Glowforge has launched the 2 Million Essential Ears initiative. The goal is to print 1 million Ear Savers on Glowforge printers across the US and get them for free to the essential workers who need them.
An Ear Saver is a small adapter that prints in less than a minute. It lets a front line worker attach their mask comfortably and safely. The hooks let the wearer use a mask of almost any size, which is important when not every sized mask is available to every worker. Fit is crucial for forming a safe seal on a surgical or N95 mask, and the Ear Saver makes a correct fit much easier.
With essential workers spending entire days wearing their masks, the elastic straps can cause discomfort which can lead to painful ear damage. The ear straps take this pressure off of the ears of the wearer.
If you have a Glowforge printer, join the Ear Saver printing team now.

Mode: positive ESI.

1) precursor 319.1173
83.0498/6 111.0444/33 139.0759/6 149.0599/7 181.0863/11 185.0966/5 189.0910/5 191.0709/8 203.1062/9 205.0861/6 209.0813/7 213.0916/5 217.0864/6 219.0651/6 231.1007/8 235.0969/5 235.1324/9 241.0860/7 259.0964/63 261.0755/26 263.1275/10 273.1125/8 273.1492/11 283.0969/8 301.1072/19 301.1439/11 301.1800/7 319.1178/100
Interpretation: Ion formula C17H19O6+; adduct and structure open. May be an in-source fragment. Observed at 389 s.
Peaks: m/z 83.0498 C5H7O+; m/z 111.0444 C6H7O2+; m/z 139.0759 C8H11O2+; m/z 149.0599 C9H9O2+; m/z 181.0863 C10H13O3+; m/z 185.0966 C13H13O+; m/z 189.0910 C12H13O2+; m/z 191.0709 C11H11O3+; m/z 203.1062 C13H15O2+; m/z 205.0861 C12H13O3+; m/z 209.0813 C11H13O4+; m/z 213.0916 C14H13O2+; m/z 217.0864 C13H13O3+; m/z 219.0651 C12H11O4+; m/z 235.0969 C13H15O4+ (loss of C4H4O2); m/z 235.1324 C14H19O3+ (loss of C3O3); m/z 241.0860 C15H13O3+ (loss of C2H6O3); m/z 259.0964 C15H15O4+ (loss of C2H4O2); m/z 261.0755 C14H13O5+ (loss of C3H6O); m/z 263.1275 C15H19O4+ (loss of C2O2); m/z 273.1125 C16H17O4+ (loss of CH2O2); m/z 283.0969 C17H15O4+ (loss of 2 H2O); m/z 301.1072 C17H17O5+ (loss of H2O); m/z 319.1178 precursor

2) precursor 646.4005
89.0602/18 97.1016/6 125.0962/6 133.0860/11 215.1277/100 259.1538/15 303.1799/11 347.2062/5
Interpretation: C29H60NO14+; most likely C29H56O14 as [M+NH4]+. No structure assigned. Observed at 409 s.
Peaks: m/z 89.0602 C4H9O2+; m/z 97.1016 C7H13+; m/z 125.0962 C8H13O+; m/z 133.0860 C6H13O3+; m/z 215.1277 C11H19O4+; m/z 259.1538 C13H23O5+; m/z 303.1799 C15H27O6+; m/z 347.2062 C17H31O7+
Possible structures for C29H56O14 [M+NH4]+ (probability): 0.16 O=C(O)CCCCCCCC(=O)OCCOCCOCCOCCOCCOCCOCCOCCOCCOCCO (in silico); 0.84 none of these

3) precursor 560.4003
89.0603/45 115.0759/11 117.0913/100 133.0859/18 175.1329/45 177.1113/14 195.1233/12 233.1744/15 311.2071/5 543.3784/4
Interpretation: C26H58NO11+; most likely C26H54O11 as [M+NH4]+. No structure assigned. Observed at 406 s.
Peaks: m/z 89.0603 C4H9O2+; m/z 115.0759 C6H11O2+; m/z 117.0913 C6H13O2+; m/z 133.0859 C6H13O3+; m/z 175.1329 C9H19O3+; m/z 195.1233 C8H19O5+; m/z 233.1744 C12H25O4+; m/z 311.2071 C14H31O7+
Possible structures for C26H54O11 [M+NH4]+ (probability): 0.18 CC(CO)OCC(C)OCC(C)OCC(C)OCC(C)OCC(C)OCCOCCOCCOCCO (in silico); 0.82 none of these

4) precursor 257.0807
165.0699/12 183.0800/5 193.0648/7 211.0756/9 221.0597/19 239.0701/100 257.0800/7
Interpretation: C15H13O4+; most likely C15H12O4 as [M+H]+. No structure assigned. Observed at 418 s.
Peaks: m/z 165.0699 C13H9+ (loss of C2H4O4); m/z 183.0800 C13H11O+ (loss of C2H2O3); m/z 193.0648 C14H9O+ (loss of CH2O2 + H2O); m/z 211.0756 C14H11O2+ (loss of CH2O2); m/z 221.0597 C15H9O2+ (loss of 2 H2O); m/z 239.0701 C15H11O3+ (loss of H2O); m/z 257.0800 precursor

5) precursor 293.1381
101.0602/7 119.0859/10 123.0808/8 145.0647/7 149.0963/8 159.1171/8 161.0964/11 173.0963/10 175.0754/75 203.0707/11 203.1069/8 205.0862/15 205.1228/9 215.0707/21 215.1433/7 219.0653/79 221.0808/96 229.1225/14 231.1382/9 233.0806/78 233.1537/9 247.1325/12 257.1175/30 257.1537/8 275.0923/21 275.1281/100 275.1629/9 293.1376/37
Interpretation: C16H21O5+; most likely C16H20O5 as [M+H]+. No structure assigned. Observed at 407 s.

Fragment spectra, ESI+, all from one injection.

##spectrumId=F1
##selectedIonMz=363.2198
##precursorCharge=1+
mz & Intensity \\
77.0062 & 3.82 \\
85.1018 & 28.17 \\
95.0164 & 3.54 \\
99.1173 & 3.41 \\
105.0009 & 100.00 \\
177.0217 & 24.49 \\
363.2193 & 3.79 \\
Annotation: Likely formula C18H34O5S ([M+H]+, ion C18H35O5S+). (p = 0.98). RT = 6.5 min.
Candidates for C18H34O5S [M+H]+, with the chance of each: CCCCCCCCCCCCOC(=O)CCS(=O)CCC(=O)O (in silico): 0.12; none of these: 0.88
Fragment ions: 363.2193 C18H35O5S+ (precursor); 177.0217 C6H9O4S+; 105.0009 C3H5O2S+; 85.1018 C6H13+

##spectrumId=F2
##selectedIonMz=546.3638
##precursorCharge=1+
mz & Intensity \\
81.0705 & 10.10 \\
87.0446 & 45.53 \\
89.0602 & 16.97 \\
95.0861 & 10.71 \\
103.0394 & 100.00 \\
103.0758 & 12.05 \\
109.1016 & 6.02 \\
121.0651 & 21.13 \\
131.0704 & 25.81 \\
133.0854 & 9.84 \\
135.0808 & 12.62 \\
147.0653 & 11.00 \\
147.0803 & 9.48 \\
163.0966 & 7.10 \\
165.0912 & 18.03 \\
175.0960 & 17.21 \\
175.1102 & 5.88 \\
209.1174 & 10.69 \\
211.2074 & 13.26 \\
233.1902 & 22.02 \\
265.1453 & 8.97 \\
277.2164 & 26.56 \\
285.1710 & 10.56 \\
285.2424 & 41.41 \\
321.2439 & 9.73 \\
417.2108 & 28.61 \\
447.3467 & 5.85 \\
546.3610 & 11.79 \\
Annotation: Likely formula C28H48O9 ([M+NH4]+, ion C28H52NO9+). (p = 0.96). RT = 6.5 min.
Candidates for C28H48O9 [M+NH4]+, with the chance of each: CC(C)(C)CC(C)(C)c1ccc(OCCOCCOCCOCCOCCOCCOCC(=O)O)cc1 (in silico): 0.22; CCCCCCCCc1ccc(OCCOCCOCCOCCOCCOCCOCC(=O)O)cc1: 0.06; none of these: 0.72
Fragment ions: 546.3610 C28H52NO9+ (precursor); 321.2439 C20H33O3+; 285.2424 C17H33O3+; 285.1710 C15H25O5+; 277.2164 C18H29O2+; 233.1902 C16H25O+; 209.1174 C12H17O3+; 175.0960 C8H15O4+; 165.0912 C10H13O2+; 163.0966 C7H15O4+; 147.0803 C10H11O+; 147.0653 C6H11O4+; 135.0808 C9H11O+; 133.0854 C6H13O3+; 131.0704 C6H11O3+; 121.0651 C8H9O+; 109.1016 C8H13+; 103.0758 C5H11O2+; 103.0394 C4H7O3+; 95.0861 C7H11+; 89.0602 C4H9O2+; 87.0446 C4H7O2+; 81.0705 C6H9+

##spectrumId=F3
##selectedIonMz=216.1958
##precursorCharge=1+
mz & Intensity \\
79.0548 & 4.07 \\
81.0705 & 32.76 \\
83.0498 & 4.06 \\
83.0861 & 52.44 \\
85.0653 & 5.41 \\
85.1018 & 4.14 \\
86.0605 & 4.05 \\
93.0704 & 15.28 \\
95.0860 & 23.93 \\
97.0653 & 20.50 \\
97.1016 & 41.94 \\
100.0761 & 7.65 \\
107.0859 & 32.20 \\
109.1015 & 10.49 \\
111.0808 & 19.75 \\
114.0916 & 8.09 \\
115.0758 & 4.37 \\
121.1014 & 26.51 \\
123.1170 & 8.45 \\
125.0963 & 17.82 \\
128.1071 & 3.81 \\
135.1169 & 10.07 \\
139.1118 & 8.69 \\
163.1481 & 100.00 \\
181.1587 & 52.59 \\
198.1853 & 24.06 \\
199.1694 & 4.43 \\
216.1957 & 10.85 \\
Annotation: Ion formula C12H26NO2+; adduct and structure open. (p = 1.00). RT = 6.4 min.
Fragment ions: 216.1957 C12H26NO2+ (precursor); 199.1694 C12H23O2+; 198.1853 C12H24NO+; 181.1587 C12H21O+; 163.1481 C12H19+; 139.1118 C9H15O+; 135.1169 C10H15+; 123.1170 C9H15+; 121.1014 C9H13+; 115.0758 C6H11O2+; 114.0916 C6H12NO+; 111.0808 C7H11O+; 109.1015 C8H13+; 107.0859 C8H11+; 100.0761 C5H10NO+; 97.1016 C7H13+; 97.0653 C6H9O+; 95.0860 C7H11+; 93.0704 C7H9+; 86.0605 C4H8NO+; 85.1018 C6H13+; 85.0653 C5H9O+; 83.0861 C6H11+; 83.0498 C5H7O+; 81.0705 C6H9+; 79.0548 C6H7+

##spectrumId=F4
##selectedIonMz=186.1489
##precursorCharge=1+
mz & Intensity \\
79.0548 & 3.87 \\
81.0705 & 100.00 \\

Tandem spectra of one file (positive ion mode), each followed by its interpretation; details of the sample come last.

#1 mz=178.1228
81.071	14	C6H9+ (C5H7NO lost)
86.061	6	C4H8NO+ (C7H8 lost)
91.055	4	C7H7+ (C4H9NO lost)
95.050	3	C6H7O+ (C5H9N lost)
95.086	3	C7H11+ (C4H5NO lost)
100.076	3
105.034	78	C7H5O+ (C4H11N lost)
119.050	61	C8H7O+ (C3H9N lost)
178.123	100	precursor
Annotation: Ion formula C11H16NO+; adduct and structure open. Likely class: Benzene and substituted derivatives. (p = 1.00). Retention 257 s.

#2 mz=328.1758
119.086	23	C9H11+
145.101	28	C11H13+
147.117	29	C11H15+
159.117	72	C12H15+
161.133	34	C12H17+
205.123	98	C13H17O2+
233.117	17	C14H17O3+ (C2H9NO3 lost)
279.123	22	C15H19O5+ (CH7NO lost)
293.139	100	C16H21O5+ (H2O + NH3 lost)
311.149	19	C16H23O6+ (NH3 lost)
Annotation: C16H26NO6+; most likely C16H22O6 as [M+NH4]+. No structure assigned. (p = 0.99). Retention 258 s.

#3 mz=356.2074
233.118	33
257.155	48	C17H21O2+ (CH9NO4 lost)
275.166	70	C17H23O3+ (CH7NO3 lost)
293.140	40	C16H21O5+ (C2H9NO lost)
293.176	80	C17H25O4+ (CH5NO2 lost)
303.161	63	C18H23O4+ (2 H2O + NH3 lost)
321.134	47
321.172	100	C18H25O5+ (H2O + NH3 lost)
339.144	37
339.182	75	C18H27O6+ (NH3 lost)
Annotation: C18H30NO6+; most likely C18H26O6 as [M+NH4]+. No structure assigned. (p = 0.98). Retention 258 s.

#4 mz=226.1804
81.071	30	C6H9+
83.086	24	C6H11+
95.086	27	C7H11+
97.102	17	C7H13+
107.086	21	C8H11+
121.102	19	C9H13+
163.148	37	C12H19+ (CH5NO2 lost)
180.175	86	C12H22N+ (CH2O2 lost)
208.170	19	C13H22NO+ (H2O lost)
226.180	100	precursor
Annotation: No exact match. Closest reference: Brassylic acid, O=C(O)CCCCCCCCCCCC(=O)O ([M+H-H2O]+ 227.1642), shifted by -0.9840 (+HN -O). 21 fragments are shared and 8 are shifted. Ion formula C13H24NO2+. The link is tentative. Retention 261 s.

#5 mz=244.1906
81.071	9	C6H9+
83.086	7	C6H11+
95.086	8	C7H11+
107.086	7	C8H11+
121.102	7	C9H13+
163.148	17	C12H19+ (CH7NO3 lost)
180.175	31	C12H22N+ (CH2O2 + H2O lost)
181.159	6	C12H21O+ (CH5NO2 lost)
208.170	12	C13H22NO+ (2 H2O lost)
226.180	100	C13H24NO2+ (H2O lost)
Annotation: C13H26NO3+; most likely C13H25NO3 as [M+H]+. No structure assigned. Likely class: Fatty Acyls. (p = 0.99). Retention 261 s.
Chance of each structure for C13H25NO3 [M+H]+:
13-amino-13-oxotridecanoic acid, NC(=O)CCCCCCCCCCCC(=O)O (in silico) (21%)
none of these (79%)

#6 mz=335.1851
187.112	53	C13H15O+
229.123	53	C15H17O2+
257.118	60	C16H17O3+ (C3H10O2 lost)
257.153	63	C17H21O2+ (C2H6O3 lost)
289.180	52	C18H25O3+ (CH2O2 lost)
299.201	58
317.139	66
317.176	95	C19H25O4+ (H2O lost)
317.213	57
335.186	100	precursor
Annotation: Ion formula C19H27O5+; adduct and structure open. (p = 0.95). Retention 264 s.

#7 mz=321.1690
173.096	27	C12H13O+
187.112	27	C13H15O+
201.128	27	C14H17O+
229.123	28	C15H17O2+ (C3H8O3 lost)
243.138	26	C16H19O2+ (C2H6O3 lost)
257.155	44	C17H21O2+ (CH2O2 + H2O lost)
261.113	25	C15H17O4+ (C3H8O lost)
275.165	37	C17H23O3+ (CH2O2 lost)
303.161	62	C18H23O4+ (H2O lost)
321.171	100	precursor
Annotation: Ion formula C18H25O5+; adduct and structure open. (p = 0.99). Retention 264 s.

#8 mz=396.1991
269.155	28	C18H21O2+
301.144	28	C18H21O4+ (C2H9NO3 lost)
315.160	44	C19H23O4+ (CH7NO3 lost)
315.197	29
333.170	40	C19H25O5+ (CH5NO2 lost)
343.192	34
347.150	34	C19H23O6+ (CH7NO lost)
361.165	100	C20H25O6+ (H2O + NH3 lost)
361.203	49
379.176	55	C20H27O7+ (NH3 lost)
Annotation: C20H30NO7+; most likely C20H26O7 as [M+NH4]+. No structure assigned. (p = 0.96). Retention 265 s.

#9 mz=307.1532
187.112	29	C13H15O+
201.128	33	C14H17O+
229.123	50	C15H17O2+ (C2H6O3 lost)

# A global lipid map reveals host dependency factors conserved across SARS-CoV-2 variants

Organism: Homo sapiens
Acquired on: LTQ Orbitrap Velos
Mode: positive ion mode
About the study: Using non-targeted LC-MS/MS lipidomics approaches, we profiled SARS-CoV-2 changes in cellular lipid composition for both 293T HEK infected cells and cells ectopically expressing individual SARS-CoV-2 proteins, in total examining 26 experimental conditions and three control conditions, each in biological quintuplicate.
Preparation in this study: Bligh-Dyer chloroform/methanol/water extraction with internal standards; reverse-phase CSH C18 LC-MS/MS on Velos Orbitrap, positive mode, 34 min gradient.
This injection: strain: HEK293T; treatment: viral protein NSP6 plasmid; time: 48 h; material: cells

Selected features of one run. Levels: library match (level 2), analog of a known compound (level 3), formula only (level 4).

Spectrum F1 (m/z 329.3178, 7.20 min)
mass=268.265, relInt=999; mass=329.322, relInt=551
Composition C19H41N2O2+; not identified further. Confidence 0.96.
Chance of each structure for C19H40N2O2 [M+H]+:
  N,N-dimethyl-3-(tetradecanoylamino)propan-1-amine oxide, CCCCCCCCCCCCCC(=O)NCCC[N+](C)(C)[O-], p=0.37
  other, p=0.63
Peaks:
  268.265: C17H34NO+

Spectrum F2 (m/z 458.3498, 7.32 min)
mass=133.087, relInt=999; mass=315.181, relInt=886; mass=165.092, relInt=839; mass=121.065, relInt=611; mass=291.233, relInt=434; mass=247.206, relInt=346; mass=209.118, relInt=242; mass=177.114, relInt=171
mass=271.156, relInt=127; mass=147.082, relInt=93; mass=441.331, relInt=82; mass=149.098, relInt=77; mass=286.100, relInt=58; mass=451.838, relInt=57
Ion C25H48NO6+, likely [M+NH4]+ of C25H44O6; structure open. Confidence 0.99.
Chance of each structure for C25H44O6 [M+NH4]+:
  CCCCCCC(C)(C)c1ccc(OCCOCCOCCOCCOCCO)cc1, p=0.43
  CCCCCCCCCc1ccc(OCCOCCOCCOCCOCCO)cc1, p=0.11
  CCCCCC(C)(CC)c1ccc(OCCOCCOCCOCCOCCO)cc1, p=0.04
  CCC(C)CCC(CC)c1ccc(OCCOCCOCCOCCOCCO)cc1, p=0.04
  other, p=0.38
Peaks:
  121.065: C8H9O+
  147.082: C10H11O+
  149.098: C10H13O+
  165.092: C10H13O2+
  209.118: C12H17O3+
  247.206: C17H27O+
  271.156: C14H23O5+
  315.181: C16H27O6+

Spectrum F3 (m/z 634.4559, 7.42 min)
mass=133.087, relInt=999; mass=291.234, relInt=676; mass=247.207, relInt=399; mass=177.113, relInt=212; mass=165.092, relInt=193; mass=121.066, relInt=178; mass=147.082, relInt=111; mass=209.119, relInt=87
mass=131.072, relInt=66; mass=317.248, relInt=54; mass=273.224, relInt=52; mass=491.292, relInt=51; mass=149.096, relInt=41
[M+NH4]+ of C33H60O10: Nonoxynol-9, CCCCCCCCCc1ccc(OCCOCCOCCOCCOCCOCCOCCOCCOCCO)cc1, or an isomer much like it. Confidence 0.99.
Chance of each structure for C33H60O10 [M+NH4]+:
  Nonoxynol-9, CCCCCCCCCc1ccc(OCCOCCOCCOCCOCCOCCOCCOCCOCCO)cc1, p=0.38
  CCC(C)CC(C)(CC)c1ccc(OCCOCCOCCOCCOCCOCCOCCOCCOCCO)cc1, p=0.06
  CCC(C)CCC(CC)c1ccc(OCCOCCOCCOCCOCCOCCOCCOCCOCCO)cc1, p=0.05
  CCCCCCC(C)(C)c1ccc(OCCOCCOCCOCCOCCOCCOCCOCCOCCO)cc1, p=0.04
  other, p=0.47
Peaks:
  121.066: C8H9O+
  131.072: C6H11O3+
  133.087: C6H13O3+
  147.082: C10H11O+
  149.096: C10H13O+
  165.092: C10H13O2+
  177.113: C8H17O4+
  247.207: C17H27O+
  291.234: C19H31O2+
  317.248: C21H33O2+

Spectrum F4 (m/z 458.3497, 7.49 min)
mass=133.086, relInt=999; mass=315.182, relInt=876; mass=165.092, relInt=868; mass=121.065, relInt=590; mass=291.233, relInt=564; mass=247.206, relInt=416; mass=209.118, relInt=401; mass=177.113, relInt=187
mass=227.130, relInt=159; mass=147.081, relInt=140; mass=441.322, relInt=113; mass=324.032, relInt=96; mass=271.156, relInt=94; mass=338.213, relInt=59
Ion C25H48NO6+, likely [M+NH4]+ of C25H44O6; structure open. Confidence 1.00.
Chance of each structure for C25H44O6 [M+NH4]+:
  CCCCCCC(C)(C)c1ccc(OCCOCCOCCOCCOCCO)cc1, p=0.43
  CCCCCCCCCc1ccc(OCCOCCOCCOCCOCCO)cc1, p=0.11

Or, go register to get some free Ear Savers if you need them for yourself, those taking care of you, or those in your community.
It’s another Monday in the time of Covid. Recently my family had an email exchange about prom and it reminded me of the following scene from Contagion.
This morning, my mom (the artist) reminded me about her email and suggested I start the week off with something joyful. So, I thought I’d write about her prom with pictures from 1959. Her email is in italics below.
S – Remember when we talked about “Prom” and you said it wasn’t a big deal in Boulder and I said it was definitely a big deal in New York back in the ’50s and 60’s.
I found these pictures of Prom 1959. There were two proms that June, one from my high school (Music and Art) and one from Grandpa’s college (Columbia). I was a senior in high school and GP was a senior in college. I told you I had two fancy dresses. We think the color picture is from the Columbia prom and the black and white from M&A. My strapless (!) dress was actually a pale blue which looks white in the b&w photo. It looks like I am wearing a tiara in the color picture. Fancy, schmancy! Notice the high heels and corsage. GP with hair!
I was minus six years old, which is kind of mind-bending to consider since that was over 60 years ago.
Mom / Dad – y’all both look awesome in these photos. Awesome, and super-duper happy. And, Dad, you had hair!
I hope this helped start your Monday off with a smile.